Danny saw me and fired. Again I sank behind the grass and shrubs. I kept circling to my right until I heard the Chevy’s engine catch.

Danny was now standing directly in front of the Blazer, studying the terrain. Frank put the Blazer in gear. Danny gave up his search and moved toward the passenger door. Only Frank wasn’t waiting. He leaned on the accelerator. The Blazer’s wheels spun, gained purchase, and propelled the vehicle forward. Danny leapt out of the way. Frank steered a tight circle across the grass, picked up the road again, and drove off. Danny chased after him, roaring epithets you won’t find in Shakespeare.


“Don’t leave me!” he shouted as the Chevy Blazer reached the far side of the bluff and dipped out of sight. Danny watched for a moment, then spun around, gripping his gun with both hands. I ducked out of sight. I wasn’t worried about Danny. But where was Brucie? I couldn’t find him anywhere, and not knowing his location frightened me. Twice he had managed to get behind me, and I doubted my chances of surviving a third encounter.

Danny left the road and took refuge in the tall grass and shrubs near a weed tree.

“McKenzie! Hey, McKenzie,” he called.

I didn’t answer. Where was Brucie? I gave it a few moments and decided he wasn’t on the bluff.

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“McKenzie,” Danny called again. His back was to the tree, and he was glancing frantically from side to side. I moved toward him. By now I had discarded the binoculars and had activated my Beretta.

“We can work this out, McKenzie. Whaddaya say?”

Danny drifted a few steps away from the tree and crouched out of sight. I cautiously worked my way to his location, only when I reached it, he was gone. I lifted my eyes above the grass, did a quick 360. I couldn’t see him. But I could hear him.

“We can talk. Can’t we talk?”

I crept toward his voice, only he had moved again.

I was sweating, and the duckwalk through the grass was causing my back to cramp. I fought the impulse to stand and stretch it out.

“I can ‘preciate you bein’ pissed about the woman, okay? But that wasn’t me, man. That’s all Frank. Frank’s the boss. You gotta know what I’m saying.”

I found a large stone and decided to try the old movie trick, see if I could get Danny to reveal his position. I heaved the stone far to my right, listened for the thud. It came and went without Danny reacting to it. I knew it wouldn’t work. Stupid movies.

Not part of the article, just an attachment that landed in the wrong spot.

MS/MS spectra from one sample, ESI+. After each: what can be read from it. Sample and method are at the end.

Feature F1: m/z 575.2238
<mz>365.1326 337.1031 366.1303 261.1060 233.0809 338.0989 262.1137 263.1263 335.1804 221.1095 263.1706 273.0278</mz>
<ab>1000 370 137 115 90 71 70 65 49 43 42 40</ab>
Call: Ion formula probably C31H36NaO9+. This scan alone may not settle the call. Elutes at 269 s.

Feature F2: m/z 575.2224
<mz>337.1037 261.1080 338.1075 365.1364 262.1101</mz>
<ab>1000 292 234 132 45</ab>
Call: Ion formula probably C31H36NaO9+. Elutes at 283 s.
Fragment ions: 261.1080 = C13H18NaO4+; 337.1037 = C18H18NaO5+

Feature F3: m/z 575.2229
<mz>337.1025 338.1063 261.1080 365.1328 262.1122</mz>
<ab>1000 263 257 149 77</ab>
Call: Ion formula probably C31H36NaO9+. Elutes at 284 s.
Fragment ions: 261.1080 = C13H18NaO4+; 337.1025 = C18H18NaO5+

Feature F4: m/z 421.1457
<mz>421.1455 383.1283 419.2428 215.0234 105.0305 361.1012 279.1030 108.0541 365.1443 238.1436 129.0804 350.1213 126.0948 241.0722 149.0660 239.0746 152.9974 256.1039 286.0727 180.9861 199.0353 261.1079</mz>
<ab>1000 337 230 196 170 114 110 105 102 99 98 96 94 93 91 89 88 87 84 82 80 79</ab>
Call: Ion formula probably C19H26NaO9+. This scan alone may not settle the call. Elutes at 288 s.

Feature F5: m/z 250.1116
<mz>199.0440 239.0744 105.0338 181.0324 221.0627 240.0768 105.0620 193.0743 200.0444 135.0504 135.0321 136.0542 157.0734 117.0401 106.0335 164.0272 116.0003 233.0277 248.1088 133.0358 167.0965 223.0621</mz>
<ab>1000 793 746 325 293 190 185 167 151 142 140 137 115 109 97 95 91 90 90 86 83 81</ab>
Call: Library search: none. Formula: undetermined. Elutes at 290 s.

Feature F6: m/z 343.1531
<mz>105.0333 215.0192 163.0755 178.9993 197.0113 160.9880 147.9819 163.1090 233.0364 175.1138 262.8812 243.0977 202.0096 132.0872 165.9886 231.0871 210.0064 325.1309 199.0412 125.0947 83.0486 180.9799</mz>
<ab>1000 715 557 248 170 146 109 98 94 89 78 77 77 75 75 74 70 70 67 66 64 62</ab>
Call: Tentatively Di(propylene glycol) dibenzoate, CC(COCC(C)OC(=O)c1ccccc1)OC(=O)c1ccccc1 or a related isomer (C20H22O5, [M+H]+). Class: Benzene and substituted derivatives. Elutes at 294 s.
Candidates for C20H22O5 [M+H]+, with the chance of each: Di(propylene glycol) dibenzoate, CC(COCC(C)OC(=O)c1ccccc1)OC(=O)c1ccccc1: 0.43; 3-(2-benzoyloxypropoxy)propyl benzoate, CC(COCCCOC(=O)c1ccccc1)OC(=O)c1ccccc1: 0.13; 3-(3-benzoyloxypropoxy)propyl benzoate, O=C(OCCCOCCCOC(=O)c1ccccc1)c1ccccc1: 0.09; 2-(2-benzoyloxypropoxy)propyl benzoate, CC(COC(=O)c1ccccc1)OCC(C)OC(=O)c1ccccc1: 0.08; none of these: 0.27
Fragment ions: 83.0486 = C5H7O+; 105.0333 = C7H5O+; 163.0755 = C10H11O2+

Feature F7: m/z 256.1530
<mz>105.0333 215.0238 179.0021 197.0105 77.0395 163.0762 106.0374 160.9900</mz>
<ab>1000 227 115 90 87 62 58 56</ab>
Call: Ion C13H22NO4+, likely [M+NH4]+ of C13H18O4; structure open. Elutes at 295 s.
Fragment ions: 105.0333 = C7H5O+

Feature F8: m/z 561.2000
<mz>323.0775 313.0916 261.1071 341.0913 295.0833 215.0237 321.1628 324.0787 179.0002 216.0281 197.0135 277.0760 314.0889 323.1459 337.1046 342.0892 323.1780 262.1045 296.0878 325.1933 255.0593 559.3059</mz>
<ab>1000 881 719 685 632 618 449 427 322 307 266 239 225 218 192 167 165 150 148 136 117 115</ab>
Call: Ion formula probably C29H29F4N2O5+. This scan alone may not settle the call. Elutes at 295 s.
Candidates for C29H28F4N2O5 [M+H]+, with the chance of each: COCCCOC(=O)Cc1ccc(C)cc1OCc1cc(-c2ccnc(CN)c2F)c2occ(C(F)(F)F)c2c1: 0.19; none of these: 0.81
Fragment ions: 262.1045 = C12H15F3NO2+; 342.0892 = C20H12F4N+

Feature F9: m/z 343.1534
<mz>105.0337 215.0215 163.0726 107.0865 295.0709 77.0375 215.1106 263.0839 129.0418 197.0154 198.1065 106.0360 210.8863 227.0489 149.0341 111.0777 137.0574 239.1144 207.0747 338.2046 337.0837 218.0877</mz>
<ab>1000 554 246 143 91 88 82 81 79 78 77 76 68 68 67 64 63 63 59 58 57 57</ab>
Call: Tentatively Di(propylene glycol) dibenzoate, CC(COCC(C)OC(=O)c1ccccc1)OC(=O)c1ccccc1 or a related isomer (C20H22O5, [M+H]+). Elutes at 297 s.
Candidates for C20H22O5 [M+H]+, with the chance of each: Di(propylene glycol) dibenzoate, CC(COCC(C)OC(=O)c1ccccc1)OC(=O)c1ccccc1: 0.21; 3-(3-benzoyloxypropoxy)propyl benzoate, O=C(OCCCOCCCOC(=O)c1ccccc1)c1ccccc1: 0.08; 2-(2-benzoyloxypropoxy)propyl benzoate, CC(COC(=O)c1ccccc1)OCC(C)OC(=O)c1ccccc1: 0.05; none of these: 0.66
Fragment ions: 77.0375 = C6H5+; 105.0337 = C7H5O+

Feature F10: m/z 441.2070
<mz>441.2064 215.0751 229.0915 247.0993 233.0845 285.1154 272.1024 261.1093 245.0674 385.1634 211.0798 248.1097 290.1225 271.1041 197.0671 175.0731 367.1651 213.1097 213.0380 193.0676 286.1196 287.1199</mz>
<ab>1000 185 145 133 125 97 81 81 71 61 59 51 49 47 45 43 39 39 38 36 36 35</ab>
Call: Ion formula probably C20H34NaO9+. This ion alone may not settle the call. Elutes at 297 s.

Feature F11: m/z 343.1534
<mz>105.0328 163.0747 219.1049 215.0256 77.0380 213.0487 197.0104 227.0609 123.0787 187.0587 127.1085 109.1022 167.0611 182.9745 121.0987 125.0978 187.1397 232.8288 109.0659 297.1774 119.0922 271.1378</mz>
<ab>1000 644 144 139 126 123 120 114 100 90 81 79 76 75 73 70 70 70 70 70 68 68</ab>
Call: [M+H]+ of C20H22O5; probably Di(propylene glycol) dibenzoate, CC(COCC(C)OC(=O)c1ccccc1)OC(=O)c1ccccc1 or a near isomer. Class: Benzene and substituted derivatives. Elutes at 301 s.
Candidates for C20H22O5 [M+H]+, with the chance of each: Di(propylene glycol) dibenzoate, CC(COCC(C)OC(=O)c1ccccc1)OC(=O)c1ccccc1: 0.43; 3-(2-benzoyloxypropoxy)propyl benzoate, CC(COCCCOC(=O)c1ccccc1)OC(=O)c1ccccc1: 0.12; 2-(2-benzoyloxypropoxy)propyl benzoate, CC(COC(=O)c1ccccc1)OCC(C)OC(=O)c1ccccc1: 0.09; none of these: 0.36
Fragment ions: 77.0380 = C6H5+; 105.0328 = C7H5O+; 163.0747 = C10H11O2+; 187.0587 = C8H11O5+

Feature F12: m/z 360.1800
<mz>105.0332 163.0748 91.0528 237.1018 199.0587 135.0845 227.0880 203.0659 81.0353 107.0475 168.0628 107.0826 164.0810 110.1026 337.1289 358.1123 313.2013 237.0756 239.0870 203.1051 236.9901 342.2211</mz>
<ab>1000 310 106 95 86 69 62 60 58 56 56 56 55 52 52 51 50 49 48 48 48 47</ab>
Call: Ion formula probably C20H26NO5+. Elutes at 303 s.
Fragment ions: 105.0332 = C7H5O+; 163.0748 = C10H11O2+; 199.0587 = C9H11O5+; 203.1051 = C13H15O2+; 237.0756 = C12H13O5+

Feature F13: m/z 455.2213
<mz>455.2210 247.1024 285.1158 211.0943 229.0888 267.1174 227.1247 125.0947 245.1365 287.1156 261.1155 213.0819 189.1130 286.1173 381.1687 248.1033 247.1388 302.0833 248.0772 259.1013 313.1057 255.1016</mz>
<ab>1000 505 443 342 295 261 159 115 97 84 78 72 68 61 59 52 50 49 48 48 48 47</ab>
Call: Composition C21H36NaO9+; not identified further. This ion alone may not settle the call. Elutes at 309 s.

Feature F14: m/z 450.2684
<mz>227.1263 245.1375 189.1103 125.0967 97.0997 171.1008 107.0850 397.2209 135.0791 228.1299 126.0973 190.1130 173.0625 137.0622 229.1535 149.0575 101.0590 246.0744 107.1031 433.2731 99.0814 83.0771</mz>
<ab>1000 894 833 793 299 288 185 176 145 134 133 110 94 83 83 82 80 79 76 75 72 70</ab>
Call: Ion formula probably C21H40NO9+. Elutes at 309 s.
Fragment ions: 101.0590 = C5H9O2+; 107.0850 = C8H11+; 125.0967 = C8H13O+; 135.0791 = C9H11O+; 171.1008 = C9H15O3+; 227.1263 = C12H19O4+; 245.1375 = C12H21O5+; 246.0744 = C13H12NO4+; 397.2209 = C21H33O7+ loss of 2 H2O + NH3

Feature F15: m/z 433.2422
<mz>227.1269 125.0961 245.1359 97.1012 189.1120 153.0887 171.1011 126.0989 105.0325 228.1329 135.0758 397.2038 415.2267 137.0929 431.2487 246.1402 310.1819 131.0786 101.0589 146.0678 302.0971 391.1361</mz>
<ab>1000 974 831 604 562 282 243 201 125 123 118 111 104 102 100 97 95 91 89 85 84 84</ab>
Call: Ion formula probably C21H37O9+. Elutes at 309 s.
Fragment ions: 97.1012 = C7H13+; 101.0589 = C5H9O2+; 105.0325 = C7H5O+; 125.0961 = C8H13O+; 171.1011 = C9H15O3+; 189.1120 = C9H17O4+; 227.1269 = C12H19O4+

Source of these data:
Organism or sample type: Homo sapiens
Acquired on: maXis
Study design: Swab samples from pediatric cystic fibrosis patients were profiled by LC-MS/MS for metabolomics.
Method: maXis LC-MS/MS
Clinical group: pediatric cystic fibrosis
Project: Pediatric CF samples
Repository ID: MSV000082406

I moved forward again, cautiously parting the grass with the barrel of the Beretta, listening. I heard wind. And the pounding of my heart.

“McKenzie! I didn’t do nothin’ to you.”

I veered slightly to my right. After a few yards the grass thinned just enough for me to see Danny squatting about twenty paces ahead. I brought up the Beretta.

“McKenzie, where are you?”

“Here,” I said.

Danny spun on his heels and fired two quick shots at me from the hip.

I returned fire at the same instant.

Danny dove backward into the grass.

I waited for him to attempt another shot. When he didn’t I rushed forward.

Only there was no need to hurry.

Danny had crawled about fifteen feet across the hard ground before curling into a fetal position, both hands clutching his stomach. His gun was lying in the dirt just out of his reach. I left it there. Maybe he’d go for it, I told myself, and I could shoot him again and pretend it was self-defense. A quick glance at his wound told me that wasn’t going to happen. Danny was already dead, or would be within moments. Even if I wanted to save him, there was no way I could get him off the bluff and find medical attention before he bled out.

“I don’t want to die,” he told me.

I was pretty sure Mr. Mosley didn’t want to die, either, but I didn’t say so. What was the point?

Danny raised a bloody hand toward me.

“This ain’t right.”

He dropped his hand over his stomach. And he died.

As his last breath escaped his lungs, a thought flared deep inside my head.

This ain’t right.

I thought I would feel satisfaction, if not outright pleasure, from killing one of the men who had killed Mr. Mosley and raped Susan Tillman. Yet I didn’t. I felt instead like I sometimes did when I left the house, as though there was something important I had forgotten but couldn’t quite place it.

I crouched next to the body and rested two fingers against the carotid artery. There was no pulse.

Why was he different?

I had killed men before. Sometimes I felt sick and ashamed. Sometimes I felt exhilarated. Sometimes I felt overwhelming relief. But with Danny there was—what? Indifference? Apathy? I didn’t have a word to cover it. That, more than Danny’s death, made me think there was something terribly wrong.

What’s happened to me?

Me? No, no, no—not me. Think about it. I didn’t do anything wrong. It wasn’t me. It was Jake. Jake Greene killed Danny. McKenzie wasn’t responsible. McKenzie wasn’t even here. He’s in a shoe box in Merriam Park. It was the other guy. It was Jake—that crazy bastard.

Yes, I know it was a lie. Yet I believed it for as long as I could.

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